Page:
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I was chatting with a co-worker the other day about how we just got granite countertops installed over the weekend and how I was working on switching out all the plumbing fixtures at the same time. We started talking about the different view-points people have on buying homes - how some people look for move-in ready homes whereas others look for fixer-uppers - and I mentioned to him that we purchased our house because it was pretty much move in ready.We knew we needed some little things like window coverings and paint, but didn't expect any major changes.

It's funny how that all changes once you move in. We retiled the whole house - which involved ripping out old tile and laminate. We painted a number of the rooms and still have more to paint. We tore out the glass retainer on one of the showers in the master. We painted the whole outside of the house. We relayed sod out front. We installed a red-oak tree out front. We filled in planks on the fence to convert it back to a privacy fence (from a garden fence on one side) and restained the whole thing. We changed out almost all the lights (and fans), but still have a few left. We made a built-in, in-wall media cabinet, mounted the LCD, and started the rest of the home-theater. And the list keeps going!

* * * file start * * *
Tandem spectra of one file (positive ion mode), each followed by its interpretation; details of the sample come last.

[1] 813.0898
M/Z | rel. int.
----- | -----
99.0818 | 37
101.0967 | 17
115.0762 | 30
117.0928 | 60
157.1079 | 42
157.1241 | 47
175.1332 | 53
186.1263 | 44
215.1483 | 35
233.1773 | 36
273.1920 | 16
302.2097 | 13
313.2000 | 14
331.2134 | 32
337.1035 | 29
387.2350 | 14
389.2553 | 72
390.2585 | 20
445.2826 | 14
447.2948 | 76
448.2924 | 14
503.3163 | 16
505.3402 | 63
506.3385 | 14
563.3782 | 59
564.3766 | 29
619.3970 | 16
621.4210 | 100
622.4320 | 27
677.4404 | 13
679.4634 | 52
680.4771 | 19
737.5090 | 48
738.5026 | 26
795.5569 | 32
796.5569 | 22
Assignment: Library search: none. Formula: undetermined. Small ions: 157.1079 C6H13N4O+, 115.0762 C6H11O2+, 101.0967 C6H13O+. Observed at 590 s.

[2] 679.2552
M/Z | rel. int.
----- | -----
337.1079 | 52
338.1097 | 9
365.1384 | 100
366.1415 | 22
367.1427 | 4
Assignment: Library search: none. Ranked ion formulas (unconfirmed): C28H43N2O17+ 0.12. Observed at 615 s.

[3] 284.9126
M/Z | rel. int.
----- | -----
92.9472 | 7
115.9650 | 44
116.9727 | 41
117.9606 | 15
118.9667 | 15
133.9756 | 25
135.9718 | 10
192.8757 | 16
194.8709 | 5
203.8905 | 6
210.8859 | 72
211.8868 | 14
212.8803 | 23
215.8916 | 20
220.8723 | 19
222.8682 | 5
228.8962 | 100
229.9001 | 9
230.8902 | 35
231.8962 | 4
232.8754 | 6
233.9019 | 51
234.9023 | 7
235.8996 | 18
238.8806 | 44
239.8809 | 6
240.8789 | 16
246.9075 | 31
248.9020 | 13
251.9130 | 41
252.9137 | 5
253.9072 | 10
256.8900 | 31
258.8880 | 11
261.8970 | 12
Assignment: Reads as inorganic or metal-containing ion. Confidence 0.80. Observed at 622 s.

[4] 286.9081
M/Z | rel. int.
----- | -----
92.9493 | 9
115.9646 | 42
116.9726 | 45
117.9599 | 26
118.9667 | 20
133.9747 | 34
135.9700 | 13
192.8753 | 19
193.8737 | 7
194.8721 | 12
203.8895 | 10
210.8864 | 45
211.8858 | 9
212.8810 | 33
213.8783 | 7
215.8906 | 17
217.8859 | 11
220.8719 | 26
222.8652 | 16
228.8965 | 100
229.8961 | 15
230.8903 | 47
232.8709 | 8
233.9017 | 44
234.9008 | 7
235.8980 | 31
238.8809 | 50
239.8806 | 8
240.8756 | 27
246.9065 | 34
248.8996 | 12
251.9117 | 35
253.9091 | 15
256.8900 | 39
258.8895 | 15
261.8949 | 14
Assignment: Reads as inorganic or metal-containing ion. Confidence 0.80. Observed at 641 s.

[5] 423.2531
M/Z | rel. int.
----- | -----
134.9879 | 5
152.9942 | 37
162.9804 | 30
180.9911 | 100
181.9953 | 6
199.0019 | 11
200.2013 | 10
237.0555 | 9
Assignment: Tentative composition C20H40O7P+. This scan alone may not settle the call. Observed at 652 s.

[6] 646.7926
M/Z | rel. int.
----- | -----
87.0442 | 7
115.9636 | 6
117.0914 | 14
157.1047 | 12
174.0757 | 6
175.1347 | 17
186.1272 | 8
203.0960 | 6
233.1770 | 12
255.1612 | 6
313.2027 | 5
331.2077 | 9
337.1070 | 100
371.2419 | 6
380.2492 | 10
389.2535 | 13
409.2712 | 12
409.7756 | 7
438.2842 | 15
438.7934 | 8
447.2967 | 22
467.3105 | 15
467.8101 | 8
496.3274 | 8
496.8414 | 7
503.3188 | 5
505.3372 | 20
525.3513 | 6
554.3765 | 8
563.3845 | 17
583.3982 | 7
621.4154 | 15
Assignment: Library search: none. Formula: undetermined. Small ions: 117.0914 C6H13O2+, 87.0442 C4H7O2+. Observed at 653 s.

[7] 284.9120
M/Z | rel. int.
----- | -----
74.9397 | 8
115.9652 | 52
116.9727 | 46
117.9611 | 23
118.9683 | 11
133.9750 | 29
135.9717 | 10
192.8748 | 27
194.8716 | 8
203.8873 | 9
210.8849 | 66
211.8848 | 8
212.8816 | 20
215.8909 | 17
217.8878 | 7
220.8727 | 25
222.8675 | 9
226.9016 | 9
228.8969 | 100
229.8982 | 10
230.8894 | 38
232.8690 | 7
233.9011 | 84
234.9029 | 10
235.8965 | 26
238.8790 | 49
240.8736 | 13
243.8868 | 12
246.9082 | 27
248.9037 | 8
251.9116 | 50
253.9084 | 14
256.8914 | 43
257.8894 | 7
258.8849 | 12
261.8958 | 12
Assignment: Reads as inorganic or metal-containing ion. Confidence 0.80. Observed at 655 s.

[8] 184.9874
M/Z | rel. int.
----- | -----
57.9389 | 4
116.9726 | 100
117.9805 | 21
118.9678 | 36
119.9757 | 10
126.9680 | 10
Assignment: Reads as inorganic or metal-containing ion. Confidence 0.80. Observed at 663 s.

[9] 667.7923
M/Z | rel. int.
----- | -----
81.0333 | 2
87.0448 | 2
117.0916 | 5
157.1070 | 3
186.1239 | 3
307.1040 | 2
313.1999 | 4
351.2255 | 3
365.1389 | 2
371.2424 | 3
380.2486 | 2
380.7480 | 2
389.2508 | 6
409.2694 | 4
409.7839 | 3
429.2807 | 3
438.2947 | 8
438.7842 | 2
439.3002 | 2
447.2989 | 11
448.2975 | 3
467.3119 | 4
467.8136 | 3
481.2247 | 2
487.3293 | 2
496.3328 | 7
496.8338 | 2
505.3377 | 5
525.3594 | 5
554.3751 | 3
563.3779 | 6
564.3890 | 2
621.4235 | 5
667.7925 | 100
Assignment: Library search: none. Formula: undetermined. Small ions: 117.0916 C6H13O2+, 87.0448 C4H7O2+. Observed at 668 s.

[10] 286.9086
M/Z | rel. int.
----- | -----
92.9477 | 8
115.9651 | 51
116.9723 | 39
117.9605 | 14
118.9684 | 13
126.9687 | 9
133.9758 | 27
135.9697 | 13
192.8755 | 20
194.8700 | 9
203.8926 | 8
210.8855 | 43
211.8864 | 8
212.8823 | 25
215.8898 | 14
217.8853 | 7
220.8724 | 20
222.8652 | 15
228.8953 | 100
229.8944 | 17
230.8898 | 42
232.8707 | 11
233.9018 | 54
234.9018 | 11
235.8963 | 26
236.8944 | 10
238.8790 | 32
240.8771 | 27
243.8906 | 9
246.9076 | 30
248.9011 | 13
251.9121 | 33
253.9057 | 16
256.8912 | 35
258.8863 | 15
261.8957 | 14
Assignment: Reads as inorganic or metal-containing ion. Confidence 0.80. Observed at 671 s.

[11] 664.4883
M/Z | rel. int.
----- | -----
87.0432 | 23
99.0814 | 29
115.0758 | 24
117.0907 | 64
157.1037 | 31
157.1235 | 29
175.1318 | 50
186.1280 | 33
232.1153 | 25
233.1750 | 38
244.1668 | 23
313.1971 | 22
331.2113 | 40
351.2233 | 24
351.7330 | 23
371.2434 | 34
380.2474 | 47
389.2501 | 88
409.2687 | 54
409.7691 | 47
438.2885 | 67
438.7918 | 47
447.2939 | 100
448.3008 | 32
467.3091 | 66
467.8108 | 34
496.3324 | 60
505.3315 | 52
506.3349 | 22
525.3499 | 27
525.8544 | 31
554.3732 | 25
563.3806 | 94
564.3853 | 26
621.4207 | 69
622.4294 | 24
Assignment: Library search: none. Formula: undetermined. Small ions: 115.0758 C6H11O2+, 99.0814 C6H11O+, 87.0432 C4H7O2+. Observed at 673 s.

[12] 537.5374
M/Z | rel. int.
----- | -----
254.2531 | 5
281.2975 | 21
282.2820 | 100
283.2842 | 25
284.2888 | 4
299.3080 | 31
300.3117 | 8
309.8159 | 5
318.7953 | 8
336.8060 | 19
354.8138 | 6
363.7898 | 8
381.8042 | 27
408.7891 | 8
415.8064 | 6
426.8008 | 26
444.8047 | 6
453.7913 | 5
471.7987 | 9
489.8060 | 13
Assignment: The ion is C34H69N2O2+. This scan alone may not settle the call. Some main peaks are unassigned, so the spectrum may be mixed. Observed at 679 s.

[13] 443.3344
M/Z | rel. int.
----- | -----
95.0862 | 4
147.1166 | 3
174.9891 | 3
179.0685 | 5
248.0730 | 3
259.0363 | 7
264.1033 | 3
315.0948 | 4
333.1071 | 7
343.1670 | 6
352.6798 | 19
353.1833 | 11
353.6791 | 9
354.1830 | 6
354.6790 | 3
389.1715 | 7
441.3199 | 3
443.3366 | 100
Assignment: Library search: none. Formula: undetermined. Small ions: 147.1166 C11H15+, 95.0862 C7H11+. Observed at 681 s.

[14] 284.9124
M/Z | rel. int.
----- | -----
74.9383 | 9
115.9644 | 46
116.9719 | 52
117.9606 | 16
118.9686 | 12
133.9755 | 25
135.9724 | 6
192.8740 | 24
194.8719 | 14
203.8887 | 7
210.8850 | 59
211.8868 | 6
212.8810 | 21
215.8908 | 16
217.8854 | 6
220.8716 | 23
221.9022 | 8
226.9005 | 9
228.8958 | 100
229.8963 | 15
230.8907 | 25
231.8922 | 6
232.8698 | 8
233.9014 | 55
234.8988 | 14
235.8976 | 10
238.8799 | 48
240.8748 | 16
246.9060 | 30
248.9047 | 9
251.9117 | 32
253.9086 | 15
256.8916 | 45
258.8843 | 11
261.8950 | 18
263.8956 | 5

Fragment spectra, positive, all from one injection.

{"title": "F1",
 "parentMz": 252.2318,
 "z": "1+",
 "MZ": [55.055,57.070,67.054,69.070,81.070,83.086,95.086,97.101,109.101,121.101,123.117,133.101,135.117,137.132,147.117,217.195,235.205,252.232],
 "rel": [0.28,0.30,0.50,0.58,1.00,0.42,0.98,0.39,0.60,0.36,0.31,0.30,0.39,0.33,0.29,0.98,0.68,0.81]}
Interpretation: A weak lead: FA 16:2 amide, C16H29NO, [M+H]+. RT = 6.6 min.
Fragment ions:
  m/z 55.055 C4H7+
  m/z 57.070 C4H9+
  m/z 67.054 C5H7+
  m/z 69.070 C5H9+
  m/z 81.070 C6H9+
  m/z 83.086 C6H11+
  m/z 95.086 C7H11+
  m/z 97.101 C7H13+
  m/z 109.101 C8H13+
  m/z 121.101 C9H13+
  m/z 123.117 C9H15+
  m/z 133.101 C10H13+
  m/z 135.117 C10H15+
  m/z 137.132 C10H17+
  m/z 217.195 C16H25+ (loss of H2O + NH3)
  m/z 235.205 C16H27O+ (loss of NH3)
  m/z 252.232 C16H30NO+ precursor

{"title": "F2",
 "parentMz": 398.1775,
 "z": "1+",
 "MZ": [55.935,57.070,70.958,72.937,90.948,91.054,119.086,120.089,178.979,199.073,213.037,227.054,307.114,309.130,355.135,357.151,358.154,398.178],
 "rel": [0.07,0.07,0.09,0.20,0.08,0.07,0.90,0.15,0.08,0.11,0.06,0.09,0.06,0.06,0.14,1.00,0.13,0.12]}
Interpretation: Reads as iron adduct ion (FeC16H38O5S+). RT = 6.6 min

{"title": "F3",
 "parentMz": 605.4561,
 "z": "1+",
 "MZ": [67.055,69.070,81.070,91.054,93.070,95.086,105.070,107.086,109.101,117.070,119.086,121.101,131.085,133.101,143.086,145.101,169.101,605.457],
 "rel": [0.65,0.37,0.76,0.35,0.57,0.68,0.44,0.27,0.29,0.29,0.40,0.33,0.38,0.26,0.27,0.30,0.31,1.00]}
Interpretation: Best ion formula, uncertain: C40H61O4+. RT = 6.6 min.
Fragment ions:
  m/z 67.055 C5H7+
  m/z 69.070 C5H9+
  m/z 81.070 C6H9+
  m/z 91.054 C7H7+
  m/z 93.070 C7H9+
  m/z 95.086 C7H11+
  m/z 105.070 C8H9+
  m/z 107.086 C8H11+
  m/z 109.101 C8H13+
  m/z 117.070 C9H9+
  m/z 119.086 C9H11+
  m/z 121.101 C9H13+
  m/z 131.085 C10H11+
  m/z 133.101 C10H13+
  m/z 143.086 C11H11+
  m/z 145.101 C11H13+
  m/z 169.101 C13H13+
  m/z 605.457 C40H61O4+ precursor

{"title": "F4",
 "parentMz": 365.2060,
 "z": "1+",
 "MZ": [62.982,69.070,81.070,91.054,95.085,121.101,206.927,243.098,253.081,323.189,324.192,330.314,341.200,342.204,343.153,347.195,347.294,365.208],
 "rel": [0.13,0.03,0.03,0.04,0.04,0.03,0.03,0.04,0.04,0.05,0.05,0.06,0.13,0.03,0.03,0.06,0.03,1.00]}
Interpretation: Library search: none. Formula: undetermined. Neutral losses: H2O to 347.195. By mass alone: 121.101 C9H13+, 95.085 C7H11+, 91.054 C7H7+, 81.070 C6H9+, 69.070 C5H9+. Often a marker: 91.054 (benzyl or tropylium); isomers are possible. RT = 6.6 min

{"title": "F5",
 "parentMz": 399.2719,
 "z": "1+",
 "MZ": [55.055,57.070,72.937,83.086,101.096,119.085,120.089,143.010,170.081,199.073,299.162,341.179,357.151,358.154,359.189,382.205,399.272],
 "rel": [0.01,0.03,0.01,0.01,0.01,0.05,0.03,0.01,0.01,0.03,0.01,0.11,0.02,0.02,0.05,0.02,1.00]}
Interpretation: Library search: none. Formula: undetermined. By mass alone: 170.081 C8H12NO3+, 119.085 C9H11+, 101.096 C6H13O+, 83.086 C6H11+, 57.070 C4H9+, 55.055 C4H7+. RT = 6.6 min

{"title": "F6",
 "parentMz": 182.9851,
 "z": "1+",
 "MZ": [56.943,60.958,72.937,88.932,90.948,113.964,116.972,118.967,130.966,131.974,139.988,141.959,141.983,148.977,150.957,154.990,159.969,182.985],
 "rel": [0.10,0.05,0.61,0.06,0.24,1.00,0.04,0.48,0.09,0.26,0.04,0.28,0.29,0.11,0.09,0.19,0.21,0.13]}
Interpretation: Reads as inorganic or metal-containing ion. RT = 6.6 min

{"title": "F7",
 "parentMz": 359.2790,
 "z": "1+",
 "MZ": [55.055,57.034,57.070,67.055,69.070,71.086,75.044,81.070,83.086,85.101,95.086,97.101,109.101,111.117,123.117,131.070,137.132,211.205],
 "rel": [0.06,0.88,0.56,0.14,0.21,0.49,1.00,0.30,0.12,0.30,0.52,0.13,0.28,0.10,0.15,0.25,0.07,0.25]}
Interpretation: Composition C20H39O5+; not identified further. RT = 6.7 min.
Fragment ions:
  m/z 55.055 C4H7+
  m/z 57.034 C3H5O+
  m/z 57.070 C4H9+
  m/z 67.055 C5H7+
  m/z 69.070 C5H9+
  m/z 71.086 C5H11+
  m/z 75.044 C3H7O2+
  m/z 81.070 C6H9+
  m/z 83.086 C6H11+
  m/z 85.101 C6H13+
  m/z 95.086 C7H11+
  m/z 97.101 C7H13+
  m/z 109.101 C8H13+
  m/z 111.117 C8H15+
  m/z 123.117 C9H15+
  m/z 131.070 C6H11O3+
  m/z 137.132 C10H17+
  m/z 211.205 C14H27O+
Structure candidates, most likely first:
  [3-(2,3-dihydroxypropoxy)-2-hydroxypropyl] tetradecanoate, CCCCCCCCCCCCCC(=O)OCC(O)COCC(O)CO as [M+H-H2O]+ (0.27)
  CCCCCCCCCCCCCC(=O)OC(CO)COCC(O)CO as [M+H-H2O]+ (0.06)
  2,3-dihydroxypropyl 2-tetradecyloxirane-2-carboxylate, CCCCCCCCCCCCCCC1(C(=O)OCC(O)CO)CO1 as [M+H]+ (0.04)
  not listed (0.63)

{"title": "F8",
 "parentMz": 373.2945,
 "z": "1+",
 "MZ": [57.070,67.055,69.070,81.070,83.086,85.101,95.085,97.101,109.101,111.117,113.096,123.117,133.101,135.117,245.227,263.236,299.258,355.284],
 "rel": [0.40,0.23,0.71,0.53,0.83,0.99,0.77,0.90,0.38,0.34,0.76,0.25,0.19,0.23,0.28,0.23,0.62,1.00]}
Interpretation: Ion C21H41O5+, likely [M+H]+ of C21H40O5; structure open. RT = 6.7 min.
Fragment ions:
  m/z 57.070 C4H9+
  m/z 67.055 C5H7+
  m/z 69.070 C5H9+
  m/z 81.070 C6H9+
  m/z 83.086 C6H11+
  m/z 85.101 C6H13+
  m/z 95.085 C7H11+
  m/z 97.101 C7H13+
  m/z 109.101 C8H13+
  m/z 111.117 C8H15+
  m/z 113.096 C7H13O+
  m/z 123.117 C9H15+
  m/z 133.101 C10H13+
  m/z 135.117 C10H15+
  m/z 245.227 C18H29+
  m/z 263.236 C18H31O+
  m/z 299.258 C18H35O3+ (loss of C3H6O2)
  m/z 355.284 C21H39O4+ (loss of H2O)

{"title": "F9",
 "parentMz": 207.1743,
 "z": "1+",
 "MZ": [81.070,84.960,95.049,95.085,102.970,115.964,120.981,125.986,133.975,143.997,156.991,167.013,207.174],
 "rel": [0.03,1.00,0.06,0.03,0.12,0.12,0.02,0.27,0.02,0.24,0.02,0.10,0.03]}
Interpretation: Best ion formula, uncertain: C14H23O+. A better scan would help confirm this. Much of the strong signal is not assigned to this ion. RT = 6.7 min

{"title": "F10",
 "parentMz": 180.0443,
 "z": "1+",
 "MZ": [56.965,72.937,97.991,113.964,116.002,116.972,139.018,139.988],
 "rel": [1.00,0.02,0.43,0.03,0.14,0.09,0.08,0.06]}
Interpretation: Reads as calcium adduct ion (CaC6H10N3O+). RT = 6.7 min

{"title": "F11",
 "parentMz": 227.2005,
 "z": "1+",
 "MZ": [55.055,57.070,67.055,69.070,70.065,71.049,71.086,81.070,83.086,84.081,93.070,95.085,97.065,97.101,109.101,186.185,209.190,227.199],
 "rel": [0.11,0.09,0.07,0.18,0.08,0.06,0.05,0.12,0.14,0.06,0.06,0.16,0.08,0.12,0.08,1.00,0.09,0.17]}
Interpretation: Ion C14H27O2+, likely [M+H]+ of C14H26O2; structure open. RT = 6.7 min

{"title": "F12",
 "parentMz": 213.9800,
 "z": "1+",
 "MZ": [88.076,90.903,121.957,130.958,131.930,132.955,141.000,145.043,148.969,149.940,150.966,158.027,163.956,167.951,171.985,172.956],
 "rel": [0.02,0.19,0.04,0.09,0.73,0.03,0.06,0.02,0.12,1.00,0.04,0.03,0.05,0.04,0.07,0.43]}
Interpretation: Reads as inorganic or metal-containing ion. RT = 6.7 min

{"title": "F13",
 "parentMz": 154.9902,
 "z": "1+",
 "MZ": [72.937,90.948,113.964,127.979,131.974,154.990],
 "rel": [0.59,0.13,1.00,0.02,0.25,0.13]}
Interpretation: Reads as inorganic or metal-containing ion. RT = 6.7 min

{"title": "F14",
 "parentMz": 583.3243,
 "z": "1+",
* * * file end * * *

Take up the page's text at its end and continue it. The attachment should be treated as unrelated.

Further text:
The more I reflect on it though, these are all really cosmetic things. Laura watches a ton of HGTV, TLC, and other similar networks and on all those shows they always talk about making sure you love the layout and other "fixed" parts of the - not the paint on the walls, the carpet on the floor, or other cosmetic items. The floorplan of the house was somewhat a trade-off for both parties involved (Laura and I). I wanted a new, large, two-story home with large cielings. Laura wanted a more traditional home, with aged character, and was happy with one story.

We looked at a lot of homes with our first realtor, but never really clicked with her. After going out with our second realtor, the home we are in now was one of the first (if not the first) home we looked at. It has a great location - between both our offices, not too suburban but definitely not urban, good proximity to our friends, scenic canals, parks, aquatic center, etc. It's a two story with large open cielings, which I was interested in, but it's smaller than what I was looking for at 3 bedrooms and 2.5 baths. It really is a great layout though - with the master bedroom downstairs with a massive attached master bath suite. The floorplan fits our style perfectly and we've been adding our touches on everything to make it fit us just right!

I've been working with Sharepoint on and off for the past few years and it's quite a love hate relationship. It's empowered me to do a lot of cool projects, but it's limitations and the way Microsoft has to come up with a special name for every feature drives me nuts. It's a good product that is a foundation for building other applications on and while the model is different than many other content management systems it's surprisingly flexible in most cases. There are some weird caveats to that - certain things that simply cannot be customized or simply cannot be configured in the way you would expect, but overall I think it's been a good platform for developing on.

 

What are your thoughts on Sharepoint? How have you used it to develop other applications or used it's built-in features?